Case study: From lectures to lighting up The Gambia with clean energy.
Published: 20 March 2023
Most people in Sulayman Darboe’s position would be considering a comfortable office job with all the security that goes along with it. However, the 26-year-old Gambian has never been one to follow the crowd. The first one of his family to go to university, he has his sights set on far loftier ambitions – playing a role in improving the air quality, health and opportunities in rural communities by providing a greener alternative to burning firewood for cooking.
As a young boy, he saw first-hand the impact of using wood for fuel on the women and children in the village where he grew up. Health conditions related to breathing in smoke, such as heart conditions, were common while children missed out on time to do homework because they were busy collecting firewood – not to mention the environmental impact of cutting down trees.
Today, that experience is fuelling the growth of his green business, providing a sustainable, healthier alternative to burning wood by turning coconut husks and peanut shells, which would usually be shipped to other countries as waste, into briquettes that can be burned for cooking.
“People often ask me why, with my degree in business management why I don’t work in a bank! They say, ‘Why are you struggling and taking such a difficult path?’ but you have to make an impact, even just a small one and that’s what I’m trying to do,” says Sulayman.
It was while he was at the School of Business and Public Administration at the University of The Gambia located in Kanifing that he had the idea for his business, Green Waste Initiative. Together with his friends Modou S. Jeng, who was studying climate change and alternative energy sources, and Mansata Jabai who was studying marketing they took part in – and won – Hult Prize on Campus Competition, to pitch their environment idea to judges. Fresh from that success, the second-year students decided business life was for them and they officially launched their business.
Not long afterwards, Sulayman saw an advert for WasteAid’s Waste to Use Challenge on Startup Incubator Gambia’s website and decided to apply. It was a decision that would be a major turning point for the business as he was accepted onto one of three places in the programme, which enabled him to develop his business and finance skills.
“I had seen the great work that WasteAid had been doing in other West African countries and it had been a dream of mine to get involved with the charity,” says Sulayman.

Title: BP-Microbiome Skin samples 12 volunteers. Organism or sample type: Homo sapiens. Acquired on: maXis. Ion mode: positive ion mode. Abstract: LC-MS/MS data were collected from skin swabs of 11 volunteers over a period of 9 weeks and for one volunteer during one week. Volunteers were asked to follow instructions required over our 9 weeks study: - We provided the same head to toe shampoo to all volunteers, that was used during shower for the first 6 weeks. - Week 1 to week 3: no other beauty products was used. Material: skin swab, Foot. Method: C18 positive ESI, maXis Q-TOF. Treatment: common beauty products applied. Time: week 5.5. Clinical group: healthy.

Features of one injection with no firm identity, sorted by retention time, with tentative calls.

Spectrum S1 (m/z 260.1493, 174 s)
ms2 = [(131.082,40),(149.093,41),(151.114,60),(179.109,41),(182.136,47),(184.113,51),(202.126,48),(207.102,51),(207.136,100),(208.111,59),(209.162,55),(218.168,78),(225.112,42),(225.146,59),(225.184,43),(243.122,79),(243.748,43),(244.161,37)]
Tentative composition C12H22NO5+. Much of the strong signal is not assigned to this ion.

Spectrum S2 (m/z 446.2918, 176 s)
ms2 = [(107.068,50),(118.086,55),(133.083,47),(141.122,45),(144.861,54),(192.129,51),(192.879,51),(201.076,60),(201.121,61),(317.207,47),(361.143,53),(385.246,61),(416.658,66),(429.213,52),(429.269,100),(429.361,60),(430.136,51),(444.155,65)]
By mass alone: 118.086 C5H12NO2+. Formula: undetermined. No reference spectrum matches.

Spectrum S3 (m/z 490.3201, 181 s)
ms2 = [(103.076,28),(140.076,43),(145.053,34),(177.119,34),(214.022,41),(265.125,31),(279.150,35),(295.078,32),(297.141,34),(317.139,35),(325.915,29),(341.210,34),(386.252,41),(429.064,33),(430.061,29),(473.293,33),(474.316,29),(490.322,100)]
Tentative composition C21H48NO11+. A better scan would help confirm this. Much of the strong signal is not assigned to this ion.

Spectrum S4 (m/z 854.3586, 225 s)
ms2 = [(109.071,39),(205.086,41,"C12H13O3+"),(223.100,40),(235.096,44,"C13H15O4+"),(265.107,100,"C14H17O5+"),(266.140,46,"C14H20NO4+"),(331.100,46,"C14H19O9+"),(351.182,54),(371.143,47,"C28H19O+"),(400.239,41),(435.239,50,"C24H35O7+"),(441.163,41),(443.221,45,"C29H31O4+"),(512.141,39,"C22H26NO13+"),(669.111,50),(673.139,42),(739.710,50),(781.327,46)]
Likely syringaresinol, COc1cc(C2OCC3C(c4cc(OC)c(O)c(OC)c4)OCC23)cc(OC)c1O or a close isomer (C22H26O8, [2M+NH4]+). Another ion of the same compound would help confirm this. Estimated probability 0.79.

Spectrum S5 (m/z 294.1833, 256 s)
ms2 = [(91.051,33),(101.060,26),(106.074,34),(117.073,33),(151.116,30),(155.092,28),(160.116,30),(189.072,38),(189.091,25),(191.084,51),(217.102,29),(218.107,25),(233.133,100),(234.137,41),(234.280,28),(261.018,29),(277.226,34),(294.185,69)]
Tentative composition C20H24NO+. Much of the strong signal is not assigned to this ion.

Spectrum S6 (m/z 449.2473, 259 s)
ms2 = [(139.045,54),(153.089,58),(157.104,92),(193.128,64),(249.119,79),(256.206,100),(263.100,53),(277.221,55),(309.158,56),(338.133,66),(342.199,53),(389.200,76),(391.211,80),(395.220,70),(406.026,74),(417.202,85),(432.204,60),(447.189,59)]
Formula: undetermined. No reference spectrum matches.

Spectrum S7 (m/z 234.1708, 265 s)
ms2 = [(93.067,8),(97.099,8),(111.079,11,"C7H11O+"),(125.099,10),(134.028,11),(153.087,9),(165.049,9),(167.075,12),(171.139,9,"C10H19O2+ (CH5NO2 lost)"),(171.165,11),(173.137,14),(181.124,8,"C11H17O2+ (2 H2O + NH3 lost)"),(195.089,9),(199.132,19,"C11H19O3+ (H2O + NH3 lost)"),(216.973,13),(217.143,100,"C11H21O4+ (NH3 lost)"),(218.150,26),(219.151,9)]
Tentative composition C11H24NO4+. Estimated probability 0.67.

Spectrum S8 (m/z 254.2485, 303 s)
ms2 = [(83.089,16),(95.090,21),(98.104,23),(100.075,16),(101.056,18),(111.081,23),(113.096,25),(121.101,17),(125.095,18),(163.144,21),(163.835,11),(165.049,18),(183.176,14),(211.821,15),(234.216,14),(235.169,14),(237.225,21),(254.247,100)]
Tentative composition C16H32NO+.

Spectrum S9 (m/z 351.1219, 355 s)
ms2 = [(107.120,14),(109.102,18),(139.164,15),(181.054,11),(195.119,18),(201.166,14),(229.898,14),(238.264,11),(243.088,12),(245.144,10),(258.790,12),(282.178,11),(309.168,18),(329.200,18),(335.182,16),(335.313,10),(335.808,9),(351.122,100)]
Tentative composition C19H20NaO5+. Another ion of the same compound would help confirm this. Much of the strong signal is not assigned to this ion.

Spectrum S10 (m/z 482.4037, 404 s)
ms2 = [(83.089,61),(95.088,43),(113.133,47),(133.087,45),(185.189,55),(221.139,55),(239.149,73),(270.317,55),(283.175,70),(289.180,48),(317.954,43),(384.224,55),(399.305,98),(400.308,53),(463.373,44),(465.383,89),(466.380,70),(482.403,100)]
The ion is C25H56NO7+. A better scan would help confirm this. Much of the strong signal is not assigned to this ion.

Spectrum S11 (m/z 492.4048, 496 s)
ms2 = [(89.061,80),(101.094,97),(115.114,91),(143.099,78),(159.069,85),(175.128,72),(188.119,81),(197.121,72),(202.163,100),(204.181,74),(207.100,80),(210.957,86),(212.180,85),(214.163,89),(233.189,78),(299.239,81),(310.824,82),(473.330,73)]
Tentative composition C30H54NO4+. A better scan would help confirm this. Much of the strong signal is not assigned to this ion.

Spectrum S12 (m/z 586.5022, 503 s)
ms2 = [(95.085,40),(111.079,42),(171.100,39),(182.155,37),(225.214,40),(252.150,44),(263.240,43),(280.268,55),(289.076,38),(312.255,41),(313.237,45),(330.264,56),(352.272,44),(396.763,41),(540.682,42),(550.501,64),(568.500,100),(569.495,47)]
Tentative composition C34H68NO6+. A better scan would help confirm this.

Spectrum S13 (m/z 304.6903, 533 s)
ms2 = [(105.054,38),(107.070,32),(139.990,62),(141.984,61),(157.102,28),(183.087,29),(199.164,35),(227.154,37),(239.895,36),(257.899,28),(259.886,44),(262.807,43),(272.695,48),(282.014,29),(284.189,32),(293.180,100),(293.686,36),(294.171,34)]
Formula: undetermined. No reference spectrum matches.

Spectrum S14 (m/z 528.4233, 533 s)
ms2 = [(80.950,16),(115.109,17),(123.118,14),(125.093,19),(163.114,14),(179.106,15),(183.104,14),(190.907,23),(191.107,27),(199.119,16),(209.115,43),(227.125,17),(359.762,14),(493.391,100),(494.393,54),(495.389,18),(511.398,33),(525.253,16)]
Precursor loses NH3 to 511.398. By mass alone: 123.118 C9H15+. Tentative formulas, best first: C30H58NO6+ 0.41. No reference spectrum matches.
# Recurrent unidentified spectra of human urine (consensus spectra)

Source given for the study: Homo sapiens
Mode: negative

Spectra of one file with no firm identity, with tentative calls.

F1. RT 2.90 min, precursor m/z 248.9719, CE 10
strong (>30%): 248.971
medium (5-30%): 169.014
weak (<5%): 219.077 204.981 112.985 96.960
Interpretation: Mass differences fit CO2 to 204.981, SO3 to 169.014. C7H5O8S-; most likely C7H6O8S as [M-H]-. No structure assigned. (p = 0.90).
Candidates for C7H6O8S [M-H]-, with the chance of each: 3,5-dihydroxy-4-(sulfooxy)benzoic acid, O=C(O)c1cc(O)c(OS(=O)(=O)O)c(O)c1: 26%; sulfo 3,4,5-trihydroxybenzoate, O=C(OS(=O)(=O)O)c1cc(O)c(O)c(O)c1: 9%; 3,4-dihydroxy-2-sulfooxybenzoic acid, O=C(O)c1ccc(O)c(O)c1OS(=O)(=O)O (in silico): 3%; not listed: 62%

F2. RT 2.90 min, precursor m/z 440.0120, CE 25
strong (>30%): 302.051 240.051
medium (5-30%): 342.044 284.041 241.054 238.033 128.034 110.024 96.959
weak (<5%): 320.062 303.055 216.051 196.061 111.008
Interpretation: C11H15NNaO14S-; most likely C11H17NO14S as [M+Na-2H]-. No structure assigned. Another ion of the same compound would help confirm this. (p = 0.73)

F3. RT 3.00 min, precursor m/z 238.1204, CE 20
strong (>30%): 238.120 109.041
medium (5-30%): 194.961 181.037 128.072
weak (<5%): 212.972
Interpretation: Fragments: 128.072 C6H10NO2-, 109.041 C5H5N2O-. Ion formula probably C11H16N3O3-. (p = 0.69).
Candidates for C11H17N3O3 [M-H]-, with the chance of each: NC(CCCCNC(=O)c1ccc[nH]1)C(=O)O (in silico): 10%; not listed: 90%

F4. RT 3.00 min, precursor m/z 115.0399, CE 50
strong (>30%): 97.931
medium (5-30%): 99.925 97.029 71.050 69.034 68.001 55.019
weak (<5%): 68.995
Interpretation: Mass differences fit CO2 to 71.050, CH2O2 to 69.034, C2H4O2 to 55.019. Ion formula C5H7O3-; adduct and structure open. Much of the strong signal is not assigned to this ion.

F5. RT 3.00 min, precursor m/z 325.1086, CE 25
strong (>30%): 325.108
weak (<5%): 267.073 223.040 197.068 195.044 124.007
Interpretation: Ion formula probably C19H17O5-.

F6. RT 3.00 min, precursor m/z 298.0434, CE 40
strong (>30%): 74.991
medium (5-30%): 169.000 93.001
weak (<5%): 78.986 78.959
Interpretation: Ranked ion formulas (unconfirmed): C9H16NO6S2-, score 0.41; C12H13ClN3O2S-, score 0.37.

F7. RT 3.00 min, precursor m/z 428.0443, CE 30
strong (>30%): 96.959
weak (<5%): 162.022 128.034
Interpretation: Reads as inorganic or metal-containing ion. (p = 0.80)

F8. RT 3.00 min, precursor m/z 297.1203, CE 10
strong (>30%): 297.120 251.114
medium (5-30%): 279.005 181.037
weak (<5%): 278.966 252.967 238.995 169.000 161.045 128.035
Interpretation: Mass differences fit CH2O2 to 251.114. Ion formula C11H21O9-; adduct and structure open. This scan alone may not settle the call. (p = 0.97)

“I went for an interview and to my surprise, I was told I was one of three finalists to be chosen. We received training across a broad range of subjects such as waste management, accounts, marketing our products, and how to deal with customer services. Although I had a background in accounts, the trainer really understood my business and really made sure that I had the right spreadsheet, and my sales book up to date. We use what we learned there every day. The training was amazing”.
“We also were given a mentor. I’ve had mentors in the past but Maurice, our mentor really understood my business – he had the technical experience of alternative energy sources and helped us to focus on the method of production. They provided me with the right mentor to make a difference to my business,” he adds.
The team has worked hard to generate demand for the fuel briquettes, working directly with communities to educate them on the health risks of burning firewood and the alternatives available. They have also used radio appearances to help spread the word about this initiative. Building partnerships with the charcoal producers themselves to encourage them to consider transitioning to greener sources has been critical to their approach and they are also working with the Ministry of Forestry to help spread the word to local communities.
The next step is to secure investment so that they can update and automate the production of the briquettes which are currently made manually.
“Getting people to change is our biggest challenge. As well as radio shows and working with partners and the communities we also use social media and WhatsApp a lot to encourage sales and take orders but it’s still very challenging.
“The good news is that demand is currently more than the supply because we’re using old, manual tools – it takes a lot of physical effort to make the bricks. We need to get the right machinery to increase production. We want to provide cleaner energy across The Gambia.
“We cannot do it alone. We live in a community that really needs help. We cannot do it without support. I was just a university student coming up with an idea. To make an impact we need partners and investment so we can help our women and children,” says Sulayman.
As the business grows Sulayman hopes that not only will the business help improve the quality of lives for communities who rely on burning wood for fuel but that he will be able to create further job opportunities for people in rural areas.
While the Waste to Use Challenge may have come to a close, WasteAid will continue to support the semi-finalists over the next 6-months through further one-to-one business sessions and mentoring. The university friends, who have now all graduated, are continuing to be active members of WasteAid’s Circular Economy Network in The Gambia and are working with other partners to promote an inclusive circular economy.
Please help us to support more people like Sulayman create change by donating to WasteAid today.